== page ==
Nyepi Ritual in Yogyakarta Using Holy Water from India

A total of 5,000 Hindus from Central Java and Yogyakarta joined Tawur Kesanga ritual to commemorate Nyepi Holy Day at Prambanan Temple, Yogyakarta, on Friday, March 16. Since early morning, people flocked to the yard of Wisnu Mandala in Prambanan Temple Park (TWC) to conduct the ritual. “Tawur Agung Kesanga is a purification ceremony which is held one day before Nyepi Saka 1940,” said Committee Chairman of National Nyepi Laksda TNI I Nyoman Gede Ariawan.

COLLECTIE TROPENMUSEUM Reliëf op de aan Shiva gewijde tempel op de Candi Lara Jonggrang oftewel het Prambanan tempelcomplex TMnr 10016191.jpg
By Tropenmuseum, part of the National Museum of World Cultures, CC BY-SA 3.0, Link (Ravan kidnapping Sita and fighting Jatayu)

The Prambanan temple compound, a UNESCO World Heritage Site, is the largest Hindu temple site in Indonesia, and one of the biggest in Southeast Asia. It is characterized by its tall and pointed architecture, typical of Hindu architecture, and by the towering 47-metre-high (154 ft) central building inside a large complex of individual temples.[2] Prambanan attracts many visitors from around the world.[3][4]

The Prambanan temple is the largest Hindu temple of ancient Java, and the first building was completed in the mid-9th century. It was likely started by Rakai Pikatan as the Hindu Sanjaya Dynasty’s answer to the Buddhist Sailendra Dynasty’s Borobudur and Sewu temples nearby. Historians suggest that the construction of Prambanan probably was meant to mark the return of the Hindu Sanjaya Dynasty to power in Central Java after almost a century of Buddhist Sailendra Dynasty domination. The construction of this massive Hindu temple signifies that the Medang court had shifted its patronage from Mahayana Buddhism to ShaiviteHinduism.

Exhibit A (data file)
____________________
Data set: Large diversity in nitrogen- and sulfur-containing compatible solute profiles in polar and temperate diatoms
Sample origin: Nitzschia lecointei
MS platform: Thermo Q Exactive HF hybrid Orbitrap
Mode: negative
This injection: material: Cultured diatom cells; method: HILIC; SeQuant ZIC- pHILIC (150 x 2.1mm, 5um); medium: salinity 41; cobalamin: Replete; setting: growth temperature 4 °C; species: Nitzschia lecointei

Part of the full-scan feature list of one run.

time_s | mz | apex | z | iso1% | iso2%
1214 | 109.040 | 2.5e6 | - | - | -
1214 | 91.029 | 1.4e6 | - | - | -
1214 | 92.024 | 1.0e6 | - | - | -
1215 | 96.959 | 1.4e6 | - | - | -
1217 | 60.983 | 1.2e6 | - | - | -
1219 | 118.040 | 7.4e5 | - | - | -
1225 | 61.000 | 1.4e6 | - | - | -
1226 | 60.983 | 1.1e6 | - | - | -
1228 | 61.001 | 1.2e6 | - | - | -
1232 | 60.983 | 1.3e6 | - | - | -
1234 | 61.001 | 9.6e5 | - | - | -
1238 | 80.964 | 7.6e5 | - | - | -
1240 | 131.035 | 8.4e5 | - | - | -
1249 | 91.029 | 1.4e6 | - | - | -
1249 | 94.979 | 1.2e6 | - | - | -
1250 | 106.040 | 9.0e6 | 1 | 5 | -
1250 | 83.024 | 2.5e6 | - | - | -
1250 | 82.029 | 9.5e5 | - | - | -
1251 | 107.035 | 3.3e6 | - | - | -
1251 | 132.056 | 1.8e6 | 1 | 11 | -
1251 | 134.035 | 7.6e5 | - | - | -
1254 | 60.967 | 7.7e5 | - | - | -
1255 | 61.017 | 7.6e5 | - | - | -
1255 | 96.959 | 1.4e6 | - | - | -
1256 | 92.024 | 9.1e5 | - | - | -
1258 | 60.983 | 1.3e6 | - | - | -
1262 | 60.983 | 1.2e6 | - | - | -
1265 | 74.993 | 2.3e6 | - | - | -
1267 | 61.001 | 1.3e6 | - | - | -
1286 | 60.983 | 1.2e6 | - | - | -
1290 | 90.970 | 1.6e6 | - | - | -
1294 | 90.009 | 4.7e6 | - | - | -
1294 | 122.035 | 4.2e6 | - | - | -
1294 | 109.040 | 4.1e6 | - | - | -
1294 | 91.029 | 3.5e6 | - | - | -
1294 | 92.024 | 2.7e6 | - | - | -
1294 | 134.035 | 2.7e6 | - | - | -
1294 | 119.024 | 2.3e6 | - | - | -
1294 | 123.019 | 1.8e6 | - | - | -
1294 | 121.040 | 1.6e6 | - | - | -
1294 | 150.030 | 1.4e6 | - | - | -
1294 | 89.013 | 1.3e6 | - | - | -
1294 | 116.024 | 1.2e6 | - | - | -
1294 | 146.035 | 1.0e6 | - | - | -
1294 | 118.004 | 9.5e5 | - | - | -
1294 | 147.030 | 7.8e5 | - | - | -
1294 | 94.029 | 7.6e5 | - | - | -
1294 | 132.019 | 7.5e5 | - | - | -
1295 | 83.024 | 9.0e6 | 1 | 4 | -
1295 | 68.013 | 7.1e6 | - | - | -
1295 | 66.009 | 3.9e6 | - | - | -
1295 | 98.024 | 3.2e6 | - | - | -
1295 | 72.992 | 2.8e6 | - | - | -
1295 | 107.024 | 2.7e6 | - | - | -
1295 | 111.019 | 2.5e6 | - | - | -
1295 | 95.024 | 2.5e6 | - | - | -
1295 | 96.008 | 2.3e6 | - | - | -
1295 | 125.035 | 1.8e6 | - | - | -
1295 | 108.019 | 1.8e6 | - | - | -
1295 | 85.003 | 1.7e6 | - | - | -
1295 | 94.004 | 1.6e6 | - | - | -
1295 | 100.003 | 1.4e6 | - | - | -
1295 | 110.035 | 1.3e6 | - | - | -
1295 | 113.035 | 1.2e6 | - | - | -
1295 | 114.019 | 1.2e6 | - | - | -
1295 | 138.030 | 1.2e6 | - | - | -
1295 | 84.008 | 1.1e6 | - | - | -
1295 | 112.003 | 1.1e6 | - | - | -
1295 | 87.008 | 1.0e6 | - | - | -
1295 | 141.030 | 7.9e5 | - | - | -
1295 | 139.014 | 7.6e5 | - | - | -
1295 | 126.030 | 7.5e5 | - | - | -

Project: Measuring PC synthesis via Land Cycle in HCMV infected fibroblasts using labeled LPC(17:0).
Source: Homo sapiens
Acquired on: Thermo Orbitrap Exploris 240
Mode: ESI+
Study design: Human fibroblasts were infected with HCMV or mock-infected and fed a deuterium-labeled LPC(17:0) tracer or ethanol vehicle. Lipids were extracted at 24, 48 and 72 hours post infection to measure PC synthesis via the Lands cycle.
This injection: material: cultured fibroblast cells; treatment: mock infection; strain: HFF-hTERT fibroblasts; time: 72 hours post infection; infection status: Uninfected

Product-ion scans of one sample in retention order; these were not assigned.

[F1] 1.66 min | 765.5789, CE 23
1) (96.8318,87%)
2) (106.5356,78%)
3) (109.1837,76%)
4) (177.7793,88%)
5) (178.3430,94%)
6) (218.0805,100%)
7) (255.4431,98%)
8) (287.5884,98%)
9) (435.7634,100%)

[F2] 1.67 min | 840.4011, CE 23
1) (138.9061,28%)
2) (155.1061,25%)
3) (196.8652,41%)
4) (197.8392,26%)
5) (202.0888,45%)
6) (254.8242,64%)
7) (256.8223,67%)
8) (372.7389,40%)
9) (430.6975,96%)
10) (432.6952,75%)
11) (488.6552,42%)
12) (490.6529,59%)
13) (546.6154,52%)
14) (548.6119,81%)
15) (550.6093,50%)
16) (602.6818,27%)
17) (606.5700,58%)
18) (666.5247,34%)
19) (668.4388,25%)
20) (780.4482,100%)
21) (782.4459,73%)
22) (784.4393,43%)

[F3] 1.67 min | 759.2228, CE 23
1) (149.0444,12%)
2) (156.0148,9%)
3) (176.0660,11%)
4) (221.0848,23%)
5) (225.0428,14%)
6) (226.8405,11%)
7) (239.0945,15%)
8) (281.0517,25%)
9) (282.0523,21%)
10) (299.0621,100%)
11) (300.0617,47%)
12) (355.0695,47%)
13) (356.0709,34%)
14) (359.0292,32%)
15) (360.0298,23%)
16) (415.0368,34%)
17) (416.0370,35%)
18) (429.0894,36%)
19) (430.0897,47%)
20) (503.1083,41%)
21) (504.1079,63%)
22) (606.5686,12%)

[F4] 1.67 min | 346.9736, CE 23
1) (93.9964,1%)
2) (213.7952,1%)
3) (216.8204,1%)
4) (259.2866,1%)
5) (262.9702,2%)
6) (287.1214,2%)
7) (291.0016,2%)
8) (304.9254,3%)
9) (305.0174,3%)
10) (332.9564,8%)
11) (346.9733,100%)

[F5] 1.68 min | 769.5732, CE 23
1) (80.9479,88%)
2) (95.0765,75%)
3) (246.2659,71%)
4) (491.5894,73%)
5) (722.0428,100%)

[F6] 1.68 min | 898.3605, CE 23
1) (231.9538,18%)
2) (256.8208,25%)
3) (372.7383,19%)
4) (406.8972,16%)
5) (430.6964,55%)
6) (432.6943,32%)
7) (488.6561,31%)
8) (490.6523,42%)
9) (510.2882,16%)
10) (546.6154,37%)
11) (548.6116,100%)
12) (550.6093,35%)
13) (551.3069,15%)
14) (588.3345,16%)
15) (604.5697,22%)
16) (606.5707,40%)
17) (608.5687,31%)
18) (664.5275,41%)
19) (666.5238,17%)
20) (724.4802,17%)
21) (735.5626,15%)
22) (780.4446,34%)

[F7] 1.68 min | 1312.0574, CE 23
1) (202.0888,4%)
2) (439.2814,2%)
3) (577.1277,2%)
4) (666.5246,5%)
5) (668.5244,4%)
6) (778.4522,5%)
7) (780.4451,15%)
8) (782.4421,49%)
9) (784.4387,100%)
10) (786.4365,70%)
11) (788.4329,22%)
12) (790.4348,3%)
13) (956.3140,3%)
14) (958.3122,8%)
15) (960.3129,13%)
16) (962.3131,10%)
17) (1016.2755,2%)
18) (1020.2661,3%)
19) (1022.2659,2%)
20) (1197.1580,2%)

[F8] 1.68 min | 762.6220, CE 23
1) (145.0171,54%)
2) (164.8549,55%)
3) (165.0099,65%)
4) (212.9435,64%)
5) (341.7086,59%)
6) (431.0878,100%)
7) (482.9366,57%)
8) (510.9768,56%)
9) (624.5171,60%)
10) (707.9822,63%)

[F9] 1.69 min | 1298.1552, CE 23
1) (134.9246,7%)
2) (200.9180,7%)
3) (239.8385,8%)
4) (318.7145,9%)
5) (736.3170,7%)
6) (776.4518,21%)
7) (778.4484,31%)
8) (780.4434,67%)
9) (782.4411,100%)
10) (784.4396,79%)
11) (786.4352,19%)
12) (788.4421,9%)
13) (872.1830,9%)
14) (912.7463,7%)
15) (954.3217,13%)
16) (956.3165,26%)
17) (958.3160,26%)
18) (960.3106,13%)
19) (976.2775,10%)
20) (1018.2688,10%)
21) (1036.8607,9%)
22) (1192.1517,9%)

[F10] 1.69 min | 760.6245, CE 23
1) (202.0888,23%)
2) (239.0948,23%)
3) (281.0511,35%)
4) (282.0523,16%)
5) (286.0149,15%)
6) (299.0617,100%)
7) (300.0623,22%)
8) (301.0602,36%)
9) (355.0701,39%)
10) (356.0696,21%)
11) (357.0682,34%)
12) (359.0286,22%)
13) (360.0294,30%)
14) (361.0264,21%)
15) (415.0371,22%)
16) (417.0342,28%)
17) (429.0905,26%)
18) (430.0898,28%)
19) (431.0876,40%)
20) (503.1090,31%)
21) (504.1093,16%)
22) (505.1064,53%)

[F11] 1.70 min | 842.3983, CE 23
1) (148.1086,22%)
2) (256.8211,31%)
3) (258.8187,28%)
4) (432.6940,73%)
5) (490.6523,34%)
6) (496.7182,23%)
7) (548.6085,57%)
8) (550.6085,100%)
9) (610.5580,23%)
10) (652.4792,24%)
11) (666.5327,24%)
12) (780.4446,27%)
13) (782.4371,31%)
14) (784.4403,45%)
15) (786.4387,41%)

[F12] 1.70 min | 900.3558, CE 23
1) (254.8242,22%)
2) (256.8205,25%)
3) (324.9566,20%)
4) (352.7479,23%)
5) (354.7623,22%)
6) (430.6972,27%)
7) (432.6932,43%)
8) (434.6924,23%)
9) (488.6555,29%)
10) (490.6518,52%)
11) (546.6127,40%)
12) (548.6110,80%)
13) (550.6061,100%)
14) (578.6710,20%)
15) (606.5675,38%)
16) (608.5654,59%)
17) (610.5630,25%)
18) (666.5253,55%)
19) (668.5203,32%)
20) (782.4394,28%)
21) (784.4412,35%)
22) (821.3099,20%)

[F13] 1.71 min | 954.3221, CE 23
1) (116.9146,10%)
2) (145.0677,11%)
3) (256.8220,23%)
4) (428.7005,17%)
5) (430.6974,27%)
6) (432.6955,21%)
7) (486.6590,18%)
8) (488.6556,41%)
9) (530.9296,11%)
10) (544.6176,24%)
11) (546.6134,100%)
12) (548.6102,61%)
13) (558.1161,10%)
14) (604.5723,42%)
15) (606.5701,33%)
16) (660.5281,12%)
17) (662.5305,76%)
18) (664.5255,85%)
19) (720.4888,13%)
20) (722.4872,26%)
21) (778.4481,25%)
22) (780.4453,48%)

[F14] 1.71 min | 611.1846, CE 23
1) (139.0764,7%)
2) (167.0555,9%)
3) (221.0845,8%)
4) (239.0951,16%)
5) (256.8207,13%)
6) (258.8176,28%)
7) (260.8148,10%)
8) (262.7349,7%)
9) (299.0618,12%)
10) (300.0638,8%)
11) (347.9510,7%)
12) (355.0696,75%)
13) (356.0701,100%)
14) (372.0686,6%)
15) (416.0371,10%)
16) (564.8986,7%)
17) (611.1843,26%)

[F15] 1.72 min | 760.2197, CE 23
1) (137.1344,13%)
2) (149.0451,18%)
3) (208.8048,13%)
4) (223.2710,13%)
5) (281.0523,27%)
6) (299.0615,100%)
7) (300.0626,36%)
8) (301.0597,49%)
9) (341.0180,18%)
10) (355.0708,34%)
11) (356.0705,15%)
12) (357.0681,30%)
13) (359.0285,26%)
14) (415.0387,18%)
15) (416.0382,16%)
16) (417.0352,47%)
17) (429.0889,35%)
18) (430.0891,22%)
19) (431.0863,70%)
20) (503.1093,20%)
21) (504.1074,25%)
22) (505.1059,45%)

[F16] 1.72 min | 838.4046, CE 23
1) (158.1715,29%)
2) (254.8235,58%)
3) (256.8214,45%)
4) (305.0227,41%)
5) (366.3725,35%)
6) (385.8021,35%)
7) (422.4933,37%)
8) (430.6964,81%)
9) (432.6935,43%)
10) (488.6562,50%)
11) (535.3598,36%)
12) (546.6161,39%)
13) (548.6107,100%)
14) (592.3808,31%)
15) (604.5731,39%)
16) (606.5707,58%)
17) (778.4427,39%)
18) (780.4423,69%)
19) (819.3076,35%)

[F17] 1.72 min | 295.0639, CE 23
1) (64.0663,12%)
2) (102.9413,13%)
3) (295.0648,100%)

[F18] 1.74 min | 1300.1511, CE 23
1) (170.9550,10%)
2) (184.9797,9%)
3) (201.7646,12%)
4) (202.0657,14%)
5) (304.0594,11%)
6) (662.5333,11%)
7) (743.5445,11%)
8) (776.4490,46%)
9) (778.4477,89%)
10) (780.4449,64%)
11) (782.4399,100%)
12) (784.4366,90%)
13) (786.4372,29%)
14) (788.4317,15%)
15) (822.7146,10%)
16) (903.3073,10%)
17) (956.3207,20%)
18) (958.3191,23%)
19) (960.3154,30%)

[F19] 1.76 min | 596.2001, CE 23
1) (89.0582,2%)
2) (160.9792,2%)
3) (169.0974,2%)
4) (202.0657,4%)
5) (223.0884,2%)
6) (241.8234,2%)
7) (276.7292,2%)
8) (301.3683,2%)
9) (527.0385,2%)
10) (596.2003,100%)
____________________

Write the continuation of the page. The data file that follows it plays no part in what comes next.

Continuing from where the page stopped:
The temples collapsed during a major earthquake in the 16th century. Although the temple ceased to be an important center of worship, the ruins scattered around the area were still recognizable and known to the local Javanese people in later times. The statues and the ruins became the theme and the inspiration for the Loro Jonggrang folktale. After the division of Mataram Sultanate in 1755, the temple ruins and the Opak River were used to demarcate the boundary between Yogyakarta and Surakarta (Solo) Sultanates, which was adopted as the current border between Yogyakarta and the province of Central Java.

Prambanan Complex 1.jpg
By Gunawan KartapranataOwn work, CC BY-SA 3.0, Link 

The temple attracted international attention early in the 19th century. In 1811 during British short-lived occupation of the Dutch East IndiesColin Mackenzie, a surveyor in the service of Sir Thomas Stamford Raffles, came upon the temples by chance. Although Sir Thomas subsequently commissioned a full survey of the ruins, they remained neglected for decades. Dutch residents carried off sculptures as garden ornaments and native villagers used the foundation stones for construction material.

Half-hearted excavations by archaeologists in the 1880s facilitated looting. In 1918, the Dutch began reconstruction of the compound and proper restoration only in 1930. Efforts at restoration continue to this day. The reconstruction of the main Shiva temple was completed around 1953 and inaugurated by Sukarno. Since much of the original stonework has been stolen and reused at remote construction sites, restoration was hampered considerably. Given the scale of the temple complex, the government decided to rebuild shrines only if at least 75% of their original masonry was available. Most of the smaller shrines are now visible only in their foundations, with no plans for their reconstruction.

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